Do water sampling techniques affect aluminum speciation?
PI: Ken Johnson
Certain species of aluminum (Al) are toxic to Atlantic salmon. This project will analyze the effects of different water sampling techniques on Al speciation in the Dennys River in downeast Maine.
The Dennys River in Edmunds Township, Washington County, Maine is a potential site for a calcium enhancement experiment (CEDAR), funded and directed by the National Oceanic and Atmospheric Administration (NOAA). The objective of the CEDAR project is to characterize water chemistry of the Dennys River prior to any chemical additions and then to monitor those conditions after the addition. One expected outcome of the CEDAR project is the reduction of the magnitude of pH depressions during rain events. This change in pH will change Al speciation, very important to Atlantic salmon because of the toxic nature of some species of Al. This project will assess the validity of the water sampling and processing techniques currently in place for accurate Al speciation analysis.
Standard methods prescribe that samples taken at the river, the samples are sealed and stored on ice until analysis. During this time carbon dioxide (CO2) may off-gas and change the pH of the sample, thus changing the speciation of Al and resulting in a non-representative sample of the river water. During processing the samples are filtered before total Al analysis, neglecting the particulate fraction of Al. In order to adequately assess the success of the CEDAR project, we must be sure that the techniques used to sample, store, process, and analyze water are robust enough to detect any changes in Al speciation that may occur in order to assess the effects on Atlantic salmon.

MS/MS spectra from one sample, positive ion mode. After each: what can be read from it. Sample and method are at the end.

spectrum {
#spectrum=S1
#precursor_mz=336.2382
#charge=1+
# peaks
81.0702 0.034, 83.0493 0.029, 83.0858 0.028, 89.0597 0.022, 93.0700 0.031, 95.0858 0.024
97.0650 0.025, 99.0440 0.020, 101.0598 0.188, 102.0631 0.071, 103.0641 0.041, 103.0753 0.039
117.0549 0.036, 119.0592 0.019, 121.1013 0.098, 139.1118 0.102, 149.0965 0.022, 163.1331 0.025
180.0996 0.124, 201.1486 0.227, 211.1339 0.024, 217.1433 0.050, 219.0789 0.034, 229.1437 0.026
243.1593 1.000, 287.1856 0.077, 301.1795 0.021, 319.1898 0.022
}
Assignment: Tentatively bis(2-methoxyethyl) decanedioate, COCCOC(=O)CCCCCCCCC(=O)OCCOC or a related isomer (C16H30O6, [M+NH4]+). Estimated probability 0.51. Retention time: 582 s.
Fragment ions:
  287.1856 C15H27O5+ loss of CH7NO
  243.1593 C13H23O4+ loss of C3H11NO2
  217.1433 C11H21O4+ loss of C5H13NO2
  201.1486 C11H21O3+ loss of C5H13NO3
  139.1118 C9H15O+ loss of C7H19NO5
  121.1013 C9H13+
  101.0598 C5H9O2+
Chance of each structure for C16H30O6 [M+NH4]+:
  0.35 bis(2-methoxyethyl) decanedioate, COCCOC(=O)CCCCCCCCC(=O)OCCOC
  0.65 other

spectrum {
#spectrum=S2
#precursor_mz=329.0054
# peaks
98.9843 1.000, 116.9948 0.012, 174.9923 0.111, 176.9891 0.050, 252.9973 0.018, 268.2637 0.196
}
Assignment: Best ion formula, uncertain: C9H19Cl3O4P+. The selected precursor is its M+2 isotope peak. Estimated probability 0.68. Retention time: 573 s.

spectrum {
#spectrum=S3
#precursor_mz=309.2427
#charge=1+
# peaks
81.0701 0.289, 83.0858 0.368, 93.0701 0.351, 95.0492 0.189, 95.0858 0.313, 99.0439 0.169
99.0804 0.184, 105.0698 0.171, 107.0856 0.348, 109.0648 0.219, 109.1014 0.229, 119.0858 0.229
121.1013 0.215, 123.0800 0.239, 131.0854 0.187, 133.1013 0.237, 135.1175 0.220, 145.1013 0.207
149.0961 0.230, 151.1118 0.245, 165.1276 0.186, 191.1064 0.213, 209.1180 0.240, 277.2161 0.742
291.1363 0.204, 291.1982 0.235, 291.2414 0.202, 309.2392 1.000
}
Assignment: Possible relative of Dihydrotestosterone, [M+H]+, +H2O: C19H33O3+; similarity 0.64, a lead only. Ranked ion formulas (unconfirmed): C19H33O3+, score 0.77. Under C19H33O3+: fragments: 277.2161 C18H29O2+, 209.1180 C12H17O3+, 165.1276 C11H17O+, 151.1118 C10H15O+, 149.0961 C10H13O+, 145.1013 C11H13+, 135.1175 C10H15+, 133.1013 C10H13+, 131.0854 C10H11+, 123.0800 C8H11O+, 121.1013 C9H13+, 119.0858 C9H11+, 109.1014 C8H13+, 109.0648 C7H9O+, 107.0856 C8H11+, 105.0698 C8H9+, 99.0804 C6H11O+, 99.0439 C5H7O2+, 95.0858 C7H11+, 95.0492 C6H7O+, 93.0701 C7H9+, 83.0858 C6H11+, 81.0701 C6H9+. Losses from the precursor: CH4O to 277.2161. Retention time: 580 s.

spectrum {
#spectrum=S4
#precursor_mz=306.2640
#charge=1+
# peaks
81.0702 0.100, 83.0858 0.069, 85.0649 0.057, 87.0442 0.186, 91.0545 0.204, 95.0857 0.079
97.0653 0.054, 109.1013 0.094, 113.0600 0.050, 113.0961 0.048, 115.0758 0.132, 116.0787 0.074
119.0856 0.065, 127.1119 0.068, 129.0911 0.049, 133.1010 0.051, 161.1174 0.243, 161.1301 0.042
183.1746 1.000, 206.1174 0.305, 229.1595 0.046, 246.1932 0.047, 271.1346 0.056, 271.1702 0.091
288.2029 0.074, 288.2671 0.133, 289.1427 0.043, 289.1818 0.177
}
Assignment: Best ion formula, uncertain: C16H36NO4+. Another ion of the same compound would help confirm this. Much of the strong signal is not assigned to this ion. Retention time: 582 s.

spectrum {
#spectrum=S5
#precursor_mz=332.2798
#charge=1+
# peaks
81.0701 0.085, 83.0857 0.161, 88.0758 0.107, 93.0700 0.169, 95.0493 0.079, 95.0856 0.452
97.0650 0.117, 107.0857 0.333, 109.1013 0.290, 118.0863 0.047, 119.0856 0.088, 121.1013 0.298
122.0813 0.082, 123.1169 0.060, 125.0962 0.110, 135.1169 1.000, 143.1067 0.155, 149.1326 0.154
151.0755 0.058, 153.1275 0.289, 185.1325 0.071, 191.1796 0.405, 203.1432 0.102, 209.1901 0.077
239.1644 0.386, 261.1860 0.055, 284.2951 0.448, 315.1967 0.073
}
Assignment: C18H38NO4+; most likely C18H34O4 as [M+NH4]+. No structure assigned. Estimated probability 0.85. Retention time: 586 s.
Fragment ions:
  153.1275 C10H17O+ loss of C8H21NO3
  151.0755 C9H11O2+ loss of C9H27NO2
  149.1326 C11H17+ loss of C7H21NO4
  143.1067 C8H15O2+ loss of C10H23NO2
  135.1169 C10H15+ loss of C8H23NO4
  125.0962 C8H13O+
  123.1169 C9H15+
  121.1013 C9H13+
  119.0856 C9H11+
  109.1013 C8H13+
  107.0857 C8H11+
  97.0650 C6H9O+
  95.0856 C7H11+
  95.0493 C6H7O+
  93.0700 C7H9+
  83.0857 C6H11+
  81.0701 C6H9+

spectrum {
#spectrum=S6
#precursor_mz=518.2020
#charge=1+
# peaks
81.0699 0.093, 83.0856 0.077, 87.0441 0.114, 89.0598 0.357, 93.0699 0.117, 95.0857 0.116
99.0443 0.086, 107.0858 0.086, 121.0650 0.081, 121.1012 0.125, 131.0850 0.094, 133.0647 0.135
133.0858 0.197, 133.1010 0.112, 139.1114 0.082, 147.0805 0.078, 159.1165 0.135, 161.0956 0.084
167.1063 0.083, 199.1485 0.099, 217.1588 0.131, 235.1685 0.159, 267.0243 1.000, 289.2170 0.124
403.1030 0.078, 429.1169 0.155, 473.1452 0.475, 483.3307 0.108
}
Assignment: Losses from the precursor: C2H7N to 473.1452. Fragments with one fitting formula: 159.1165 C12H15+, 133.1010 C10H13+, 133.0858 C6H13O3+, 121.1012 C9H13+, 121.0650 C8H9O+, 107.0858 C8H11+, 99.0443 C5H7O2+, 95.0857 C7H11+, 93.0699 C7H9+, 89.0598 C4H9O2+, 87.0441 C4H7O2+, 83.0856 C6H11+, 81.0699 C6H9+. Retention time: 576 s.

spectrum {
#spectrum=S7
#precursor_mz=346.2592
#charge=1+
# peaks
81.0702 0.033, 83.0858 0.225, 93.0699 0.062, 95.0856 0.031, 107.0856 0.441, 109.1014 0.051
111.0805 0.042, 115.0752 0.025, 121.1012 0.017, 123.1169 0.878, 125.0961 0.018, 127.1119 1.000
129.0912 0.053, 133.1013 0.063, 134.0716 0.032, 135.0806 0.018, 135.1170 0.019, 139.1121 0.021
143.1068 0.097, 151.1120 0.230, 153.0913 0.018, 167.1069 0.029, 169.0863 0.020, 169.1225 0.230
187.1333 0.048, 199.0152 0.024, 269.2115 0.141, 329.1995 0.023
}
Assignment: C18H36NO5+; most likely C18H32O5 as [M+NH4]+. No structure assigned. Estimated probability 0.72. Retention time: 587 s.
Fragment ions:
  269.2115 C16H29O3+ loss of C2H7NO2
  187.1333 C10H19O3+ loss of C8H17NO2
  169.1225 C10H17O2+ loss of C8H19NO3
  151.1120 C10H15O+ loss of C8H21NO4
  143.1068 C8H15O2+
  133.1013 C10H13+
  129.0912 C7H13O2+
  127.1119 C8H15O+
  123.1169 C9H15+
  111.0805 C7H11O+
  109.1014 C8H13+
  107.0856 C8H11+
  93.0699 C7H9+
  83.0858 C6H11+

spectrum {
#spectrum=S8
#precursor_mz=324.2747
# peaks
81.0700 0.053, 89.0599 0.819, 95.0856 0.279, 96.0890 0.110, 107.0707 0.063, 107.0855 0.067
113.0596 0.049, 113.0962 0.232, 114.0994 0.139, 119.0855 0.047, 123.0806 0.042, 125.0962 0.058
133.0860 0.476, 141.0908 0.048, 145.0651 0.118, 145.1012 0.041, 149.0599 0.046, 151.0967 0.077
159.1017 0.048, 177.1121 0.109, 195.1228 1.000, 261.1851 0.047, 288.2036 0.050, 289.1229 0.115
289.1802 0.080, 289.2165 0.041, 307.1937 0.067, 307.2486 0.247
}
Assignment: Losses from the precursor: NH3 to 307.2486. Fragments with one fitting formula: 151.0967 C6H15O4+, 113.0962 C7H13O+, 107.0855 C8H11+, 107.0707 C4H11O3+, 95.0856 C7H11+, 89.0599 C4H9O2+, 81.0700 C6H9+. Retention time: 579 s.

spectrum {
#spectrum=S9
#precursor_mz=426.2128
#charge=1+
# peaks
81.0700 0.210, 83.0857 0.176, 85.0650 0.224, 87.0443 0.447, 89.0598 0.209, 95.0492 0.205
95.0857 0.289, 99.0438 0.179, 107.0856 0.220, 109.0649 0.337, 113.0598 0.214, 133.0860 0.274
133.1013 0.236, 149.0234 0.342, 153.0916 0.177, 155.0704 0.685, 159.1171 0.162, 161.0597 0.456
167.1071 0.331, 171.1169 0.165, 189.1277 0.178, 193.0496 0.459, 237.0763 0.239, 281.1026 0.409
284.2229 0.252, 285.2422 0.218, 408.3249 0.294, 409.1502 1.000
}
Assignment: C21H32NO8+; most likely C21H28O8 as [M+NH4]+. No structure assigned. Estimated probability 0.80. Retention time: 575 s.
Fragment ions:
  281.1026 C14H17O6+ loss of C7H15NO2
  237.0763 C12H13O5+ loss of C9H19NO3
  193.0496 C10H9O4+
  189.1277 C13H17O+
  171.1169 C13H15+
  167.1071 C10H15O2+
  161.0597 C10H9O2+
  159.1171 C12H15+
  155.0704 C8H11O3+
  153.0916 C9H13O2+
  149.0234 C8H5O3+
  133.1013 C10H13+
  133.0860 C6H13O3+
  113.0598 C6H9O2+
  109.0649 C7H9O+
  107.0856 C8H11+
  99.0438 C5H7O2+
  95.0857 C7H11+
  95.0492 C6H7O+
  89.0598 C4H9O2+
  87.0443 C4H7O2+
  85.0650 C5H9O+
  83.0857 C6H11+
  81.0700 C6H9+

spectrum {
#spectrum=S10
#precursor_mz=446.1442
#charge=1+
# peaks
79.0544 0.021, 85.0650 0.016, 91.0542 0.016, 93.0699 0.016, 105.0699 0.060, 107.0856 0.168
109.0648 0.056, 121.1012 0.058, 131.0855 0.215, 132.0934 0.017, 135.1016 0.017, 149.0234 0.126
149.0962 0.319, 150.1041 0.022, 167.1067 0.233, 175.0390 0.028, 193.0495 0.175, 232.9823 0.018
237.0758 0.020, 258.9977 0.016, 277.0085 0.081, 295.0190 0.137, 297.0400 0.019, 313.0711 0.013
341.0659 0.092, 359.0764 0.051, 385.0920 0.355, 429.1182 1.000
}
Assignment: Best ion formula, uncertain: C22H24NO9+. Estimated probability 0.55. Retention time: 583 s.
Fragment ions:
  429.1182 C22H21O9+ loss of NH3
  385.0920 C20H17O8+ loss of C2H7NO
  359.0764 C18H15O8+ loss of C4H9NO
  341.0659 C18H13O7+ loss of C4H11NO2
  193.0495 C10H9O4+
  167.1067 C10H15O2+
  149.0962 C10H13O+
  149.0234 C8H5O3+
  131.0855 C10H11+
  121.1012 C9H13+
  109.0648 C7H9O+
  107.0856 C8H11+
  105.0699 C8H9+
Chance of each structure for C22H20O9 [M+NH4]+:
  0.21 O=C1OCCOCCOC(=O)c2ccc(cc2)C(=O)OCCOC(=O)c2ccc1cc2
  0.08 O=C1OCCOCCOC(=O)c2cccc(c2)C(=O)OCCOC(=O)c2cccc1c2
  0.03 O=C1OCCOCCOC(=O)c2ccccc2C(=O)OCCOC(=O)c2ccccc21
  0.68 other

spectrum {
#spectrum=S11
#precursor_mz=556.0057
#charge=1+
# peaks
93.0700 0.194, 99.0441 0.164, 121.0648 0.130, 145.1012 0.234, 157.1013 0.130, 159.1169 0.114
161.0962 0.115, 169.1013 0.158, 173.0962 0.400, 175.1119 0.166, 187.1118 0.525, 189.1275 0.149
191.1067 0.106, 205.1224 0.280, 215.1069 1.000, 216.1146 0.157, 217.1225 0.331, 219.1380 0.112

The calcium addition is tentatively scheduled for spring, 2006, so it is important to validate all sampling strategies prior to the proposed addition. A better understanding of methods needed to sample and analyze Al in surface waters will benefit all fisheries scientists by providing consistent, reproducible results that are representative of the conditions in Atlantic salmon rivers. Standardized sampling and analysis methods allow scientists and resource managers to share data, compare research, and work together to address common challenges.
The objectives of this project are to process water samples at different time intervals to determine when Al begins to re-speciate due to CO2 off-gassing and to determine the difference between particulate Al and dissolved Al. This experiment will assess sampling and processing techniques currently in place to ensure they are adequate for the project needs.